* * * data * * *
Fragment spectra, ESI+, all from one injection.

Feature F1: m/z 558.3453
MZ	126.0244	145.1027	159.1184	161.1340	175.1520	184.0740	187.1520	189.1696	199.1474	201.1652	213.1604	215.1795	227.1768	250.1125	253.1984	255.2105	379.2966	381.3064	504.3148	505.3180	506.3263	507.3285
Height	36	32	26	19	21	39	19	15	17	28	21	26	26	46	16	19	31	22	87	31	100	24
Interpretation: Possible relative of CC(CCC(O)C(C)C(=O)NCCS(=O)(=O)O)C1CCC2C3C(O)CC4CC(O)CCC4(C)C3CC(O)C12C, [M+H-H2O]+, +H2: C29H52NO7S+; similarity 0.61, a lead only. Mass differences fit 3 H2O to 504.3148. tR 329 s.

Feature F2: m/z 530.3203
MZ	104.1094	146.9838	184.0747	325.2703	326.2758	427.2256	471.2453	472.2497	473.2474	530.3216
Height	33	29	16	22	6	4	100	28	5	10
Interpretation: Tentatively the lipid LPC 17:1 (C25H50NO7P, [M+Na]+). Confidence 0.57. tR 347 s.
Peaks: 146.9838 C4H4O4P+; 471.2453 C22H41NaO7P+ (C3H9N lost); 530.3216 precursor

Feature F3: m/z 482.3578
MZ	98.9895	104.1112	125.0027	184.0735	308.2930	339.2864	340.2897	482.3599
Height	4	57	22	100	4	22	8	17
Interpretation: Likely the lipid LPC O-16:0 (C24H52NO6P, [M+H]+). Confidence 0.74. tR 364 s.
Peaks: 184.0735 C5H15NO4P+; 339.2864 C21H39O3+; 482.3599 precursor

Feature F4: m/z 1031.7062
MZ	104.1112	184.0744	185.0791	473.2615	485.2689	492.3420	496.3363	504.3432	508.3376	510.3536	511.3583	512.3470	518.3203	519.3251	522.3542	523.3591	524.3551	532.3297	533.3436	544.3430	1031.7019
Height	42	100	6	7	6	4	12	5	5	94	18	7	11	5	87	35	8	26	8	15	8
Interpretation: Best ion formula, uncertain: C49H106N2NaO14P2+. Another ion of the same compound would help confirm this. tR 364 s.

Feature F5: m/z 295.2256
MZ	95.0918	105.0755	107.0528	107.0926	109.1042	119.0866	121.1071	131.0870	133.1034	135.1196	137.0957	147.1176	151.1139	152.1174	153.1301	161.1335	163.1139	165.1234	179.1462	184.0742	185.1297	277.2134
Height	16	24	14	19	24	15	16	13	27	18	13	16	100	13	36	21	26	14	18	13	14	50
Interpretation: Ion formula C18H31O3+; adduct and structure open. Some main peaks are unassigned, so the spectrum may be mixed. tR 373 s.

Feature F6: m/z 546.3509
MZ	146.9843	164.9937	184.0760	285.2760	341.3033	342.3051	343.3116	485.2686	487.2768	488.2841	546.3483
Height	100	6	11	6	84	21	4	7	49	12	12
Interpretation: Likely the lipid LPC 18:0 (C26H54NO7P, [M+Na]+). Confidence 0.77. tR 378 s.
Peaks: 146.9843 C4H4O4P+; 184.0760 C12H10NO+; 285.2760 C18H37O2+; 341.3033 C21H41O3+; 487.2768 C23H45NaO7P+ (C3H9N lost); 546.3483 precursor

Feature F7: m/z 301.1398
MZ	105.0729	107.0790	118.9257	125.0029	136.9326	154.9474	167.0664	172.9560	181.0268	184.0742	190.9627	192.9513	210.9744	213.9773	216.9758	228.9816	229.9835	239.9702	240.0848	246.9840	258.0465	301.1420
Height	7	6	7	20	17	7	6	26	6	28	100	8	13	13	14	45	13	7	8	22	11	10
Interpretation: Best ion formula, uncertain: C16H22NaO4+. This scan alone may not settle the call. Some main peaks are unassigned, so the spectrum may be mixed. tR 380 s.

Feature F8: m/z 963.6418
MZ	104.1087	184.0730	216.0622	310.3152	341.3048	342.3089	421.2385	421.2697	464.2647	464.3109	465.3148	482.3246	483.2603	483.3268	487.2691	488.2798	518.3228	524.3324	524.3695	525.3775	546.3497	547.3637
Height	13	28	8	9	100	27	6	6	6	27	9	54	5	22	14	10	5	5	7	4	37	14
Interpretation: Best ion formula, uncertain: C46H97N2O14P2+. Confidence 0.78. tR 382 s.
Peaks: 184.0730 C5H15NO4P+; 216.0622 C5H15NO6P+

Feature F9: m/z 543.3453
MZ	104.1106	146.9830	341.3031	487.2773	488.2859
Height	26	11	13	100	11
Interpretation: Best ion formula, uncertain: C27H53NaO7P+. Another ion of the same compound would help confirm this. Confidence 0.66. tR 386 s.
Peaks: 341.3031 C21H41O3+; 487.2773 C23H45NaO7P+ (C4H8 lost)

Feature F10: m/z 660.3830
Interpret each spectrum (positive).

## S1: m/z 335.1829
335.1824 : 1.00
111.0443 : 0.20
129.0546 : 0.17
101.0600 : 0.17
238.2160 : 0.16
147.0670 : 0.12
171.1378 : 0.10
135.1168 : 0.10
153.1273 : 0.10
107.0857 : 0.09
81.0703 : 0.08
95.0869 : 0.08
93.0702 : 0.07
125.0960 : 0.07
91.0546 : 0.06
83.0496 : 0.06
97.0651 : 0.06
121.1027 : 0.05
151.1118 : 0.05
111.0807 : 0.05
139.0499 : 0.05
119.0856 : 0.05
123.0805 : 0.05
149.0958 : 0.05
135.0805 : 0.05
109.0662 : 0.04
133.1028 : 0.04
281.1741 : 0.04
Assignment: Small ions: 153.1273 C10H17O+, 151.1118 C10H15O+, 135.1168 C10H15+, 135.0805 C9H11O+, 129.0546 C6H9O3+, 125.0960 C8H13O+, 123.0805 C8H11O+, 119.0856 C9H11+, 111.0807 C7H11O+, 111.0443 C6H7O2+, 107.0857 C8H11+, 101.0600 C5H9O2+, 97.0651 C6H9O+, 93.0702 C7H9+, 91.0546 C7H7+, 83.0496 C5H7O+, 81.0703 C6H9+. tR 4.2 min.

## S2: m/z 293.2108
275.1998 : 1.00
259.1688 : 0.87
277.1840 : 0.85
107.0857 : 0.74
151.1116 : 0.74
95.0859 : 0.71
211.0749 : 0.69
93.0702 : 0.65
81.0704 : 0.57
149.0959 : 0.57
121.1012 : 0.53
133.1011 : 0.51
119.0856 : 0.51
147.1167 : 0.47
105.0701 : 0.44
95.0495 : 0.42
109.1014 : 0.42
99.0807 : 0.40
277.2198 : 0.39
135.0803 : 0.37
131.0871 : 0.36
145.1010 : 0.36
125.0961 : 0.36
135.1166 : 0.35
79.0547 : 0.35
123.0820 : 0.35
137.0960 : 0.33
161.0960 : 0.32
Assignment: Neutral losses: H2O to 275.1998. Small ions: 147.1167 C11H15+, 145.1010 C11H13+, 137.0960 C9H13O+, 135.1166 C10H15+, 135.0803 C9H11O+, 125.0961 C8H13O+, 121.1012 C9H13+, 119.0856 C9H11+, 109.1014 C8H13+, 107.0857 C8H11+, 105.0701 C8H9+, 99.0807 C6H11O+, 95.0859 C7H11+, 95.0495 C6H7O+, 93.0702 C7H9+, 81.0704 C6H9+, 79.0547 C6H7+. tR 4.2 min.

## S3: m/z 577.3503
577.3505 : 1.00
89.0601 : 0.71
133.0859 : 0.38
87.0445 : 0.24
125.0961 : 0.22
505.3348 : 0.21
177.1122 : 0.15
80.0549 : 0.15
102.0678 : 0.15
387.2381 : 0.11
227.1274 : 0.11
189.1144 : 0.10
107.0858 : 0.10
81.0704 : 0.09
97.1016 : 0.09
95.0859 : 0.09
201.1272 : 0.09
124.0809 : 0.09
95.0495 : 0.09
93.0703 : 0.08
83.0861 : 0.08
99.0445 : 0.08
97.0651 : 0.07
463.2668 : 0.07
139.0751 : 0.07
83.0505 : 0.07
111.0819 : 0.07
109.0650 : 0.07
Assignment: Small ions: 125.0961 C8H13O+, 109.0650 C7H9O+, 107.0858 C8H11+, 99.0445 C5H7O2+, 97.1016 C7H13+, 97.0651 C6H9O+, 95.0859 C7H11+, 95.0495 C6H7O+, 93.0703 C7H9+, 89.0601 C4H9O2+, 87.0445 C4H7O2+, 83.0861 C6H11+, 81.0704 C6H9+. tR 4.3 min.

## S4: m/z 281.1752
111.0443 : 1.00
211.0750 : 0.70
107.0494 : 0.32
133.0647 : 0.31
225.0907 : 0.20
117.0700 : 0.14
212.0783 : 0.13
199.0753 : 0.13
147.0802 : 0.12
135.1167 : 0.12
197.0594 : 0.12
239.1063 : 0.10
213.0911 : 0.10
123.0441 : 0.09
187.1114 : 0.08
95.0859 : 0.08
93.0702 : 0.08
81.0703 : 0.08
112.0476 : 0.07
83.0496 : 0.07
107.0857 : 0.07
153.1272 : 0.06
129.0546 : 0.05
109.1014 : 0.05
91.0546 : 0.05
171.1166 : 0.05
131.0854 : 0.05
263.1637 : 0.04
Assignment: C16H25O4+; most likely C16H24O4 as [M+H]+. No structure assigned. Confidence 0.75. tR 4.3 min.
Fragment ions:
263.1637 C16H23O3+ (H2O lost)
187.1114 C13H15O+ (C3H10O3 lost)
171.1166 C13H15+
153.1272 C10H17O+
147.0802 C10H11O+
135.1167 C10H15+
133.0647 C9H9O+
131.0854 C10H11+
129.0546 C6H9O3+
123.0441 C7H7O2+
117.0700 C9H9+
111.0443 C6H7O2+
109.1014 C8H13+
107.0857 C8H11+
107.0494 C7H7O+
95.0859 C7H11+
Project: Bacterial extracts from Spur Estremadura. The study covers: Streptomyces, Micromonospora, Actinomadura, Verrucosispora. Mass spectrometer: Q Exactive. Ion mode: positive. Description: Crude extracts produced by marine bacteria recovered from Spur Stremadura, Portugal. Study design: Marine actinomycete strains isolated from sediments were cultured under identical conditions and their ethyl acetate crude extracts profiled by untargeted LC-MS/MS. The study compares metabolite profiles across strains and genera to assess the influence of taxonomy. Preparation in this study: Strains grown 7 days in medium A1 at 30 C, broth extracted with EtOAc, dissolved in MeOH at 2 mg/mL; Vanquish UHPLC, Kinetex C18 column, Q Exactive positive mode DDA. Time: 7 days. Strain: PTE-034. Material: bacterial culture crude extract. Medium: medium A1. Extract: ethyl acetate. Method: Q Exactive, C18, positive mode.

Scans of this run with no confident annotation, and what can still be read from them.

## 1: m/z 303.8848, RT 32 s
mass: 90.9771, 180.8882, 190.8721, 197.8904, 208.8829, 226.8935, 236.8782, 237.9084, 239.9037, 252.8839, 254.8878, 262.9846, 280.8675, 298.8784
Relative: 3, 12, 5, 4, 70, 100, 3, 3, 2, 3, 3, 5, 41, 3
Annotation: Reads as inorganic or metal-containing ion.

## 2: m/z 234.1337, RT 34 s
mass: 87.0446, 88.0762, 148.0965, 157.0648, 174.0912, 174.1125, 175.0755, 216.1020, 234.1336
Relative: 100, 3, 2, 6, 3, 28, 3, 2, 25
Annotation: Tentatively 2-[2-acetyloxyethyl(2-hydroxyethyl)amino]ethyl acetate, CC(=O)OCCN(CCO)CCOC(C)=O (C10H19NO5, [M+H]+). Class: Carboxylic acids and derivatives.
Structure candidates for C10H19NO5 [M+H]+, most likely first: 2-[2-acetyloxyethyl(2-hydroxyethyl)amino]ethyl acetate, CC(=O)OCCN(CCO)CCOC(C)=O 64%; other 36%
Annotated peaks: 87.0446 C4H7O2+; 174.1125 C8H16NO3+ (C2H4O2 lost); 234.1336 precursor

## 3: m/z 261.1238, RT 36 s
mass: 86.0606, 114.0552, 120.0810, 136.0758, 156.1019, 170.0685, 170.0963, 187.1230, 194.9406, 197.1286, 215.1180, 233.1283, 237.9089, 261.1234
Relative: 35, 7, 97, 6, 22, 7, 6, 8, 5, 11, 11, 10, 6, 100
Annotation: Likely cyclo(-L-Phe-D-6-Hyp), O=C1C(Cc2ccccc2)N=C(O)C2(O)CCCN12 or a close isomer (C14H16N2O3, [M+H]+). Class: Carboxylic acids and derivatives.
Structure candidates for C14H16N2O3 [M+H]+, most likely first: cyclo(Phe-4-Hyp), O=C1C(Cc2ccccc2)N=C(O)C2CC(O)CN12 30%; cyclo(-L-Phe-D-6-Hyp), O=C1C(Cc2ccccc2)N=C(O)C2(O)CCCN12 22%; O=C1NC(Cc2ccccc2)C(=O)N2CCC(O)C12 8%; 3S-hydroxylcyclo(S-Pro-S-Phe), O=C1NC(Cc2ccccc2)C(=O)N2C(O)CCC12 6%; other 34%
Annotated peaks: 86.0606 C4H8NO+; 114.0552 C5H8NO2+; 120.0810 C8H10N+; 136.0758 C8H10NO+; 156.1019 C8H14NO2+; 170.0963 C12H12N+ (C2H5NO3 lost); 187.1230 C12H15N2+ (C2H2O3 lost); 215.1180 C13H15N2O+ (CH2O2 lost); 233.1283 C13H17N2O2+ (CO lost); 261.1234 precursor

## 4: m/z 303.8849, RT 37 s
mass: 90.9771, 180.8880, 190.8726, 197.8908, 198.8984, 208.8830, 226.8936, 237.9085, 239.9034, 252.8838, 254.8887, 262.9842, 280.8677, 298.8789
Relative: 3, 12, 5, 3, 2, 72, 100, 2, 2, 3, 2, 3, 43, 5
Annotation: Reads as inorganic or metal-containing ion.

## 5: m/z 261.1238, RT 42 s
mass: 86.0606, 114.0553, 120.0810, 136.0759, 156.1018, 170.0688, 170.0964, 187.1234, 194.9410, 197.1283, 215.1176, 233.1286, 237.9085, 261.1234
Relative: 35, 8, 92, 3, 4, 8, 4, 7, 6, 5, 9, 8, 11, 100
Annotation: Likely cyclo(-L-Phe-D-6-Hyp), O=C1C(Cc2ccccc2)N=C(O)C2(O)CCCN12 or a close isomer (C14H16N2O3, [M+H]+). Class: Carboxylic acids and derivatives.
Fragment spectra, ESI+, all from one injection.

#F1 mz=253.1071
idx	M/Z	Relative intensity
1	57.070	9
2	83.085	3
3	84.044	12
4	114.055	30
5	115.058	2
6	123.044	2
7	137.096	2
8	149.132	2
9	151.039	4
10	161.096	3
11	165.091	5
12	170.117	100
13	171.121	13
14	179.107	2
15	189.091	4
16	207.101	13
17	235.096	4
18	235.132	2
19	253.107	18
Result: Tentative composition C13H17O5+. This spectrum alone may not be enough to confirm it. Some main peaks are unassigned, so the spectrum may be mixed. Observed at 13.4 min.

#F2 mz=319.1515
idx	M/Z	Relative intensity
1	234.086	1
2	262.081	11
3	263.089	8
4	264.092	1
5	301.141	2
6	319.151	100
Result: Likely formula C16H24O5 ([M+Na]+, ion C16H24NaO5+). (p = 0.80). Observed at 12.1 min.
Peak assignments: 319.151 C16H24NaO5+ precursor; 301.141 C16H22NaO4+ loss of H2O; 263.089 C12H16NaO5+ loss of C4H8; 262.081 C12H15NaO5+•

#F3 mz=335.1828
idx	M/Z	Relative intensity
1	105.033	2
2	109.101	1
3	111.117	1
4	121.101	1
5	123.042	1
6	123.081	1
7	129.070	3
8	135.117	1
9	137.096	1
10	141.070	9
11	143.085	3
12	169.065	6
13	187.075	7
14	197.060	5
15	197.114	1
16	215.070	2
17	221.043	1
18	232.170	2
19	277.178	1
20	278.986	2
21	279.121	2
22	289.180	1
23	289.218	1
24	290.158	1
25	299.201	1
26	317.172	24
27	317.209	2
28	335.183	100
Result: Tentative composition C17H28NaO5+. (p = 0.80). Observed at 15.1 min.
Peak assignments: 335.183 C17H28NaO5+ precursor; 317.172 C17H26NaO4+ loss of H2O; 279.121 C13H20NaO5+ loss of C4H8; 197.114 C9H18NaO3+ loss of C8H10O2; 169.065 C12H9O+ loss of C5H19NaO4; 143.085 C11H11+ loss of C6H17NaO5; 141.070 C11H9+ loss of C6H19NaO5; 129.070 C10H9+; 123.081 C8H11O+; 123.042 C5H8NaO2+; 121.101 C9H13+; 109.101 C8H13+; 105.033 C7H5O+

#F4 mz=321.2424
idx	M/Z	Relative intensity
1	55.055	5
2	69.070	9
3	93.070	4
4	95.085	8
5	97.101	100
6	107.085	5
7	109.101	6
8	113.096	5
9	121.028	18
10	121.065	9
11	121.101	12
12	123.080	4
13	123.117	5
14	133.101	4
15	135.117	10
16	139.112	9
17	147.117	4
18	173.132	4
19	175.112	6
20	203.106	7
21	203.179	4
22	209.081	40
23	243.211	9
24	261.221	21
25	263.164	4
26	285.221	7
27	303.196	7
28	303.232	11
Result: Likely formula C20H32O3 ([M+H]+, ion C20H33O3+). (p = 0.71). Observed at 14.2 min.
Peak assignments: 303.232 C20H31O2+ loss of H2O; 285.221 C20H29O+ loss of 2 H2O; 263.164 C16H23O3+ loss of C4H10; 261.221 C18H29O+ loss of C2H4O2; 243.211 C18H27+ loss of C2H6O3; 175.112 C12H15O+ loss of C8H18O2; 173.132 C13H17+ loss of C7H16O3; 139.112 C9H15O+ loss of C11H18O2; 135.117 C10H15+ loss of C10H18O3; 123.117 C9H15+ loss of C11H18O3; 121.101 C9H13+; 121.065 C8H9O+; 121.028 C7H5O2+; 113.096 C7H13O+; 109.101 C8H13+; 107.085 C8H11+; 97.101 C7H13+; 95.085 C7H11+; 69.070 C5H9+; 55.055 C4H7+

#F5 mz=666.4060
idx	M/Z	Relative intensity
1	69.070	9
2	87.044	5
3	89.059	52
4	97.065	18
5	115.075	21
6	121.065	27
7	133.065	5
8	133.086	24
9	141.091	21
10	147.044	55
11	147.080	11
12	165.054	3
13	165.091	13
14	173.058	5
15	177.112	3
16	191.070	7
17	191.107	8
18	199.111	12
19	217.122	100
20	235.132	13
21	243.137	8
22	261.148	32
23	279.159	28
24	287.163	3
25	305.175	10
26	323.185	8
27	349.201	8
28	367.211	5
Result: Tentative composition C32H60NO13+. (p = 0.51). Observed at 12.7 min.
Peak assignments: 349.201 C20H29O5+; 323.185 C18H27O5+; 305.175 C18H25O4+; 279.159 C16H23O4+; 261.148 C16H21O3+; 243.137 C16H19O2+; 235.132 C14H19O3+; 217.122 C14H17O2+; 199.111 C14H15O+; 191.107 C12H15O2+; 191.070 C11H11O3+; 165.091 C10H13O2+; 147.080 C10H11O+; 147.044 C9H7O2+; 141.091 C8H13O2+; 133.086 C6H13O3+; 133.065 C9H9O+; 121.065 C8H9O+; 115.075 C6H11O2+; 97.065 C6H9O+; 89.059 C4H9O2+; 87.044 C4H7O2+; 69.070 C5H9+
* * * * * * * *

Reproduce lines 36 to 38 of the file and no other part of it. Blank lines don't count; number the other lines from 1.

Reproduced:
Interpretation: Best ion formula, uncertain: C46H97N2O14P2+. Confidence 0.78. tR 382 s.
Peaks: 184.0730 C5H15NO4P+; 216.0622 C5H15NO6P+

Feature F9: m/z 543.3453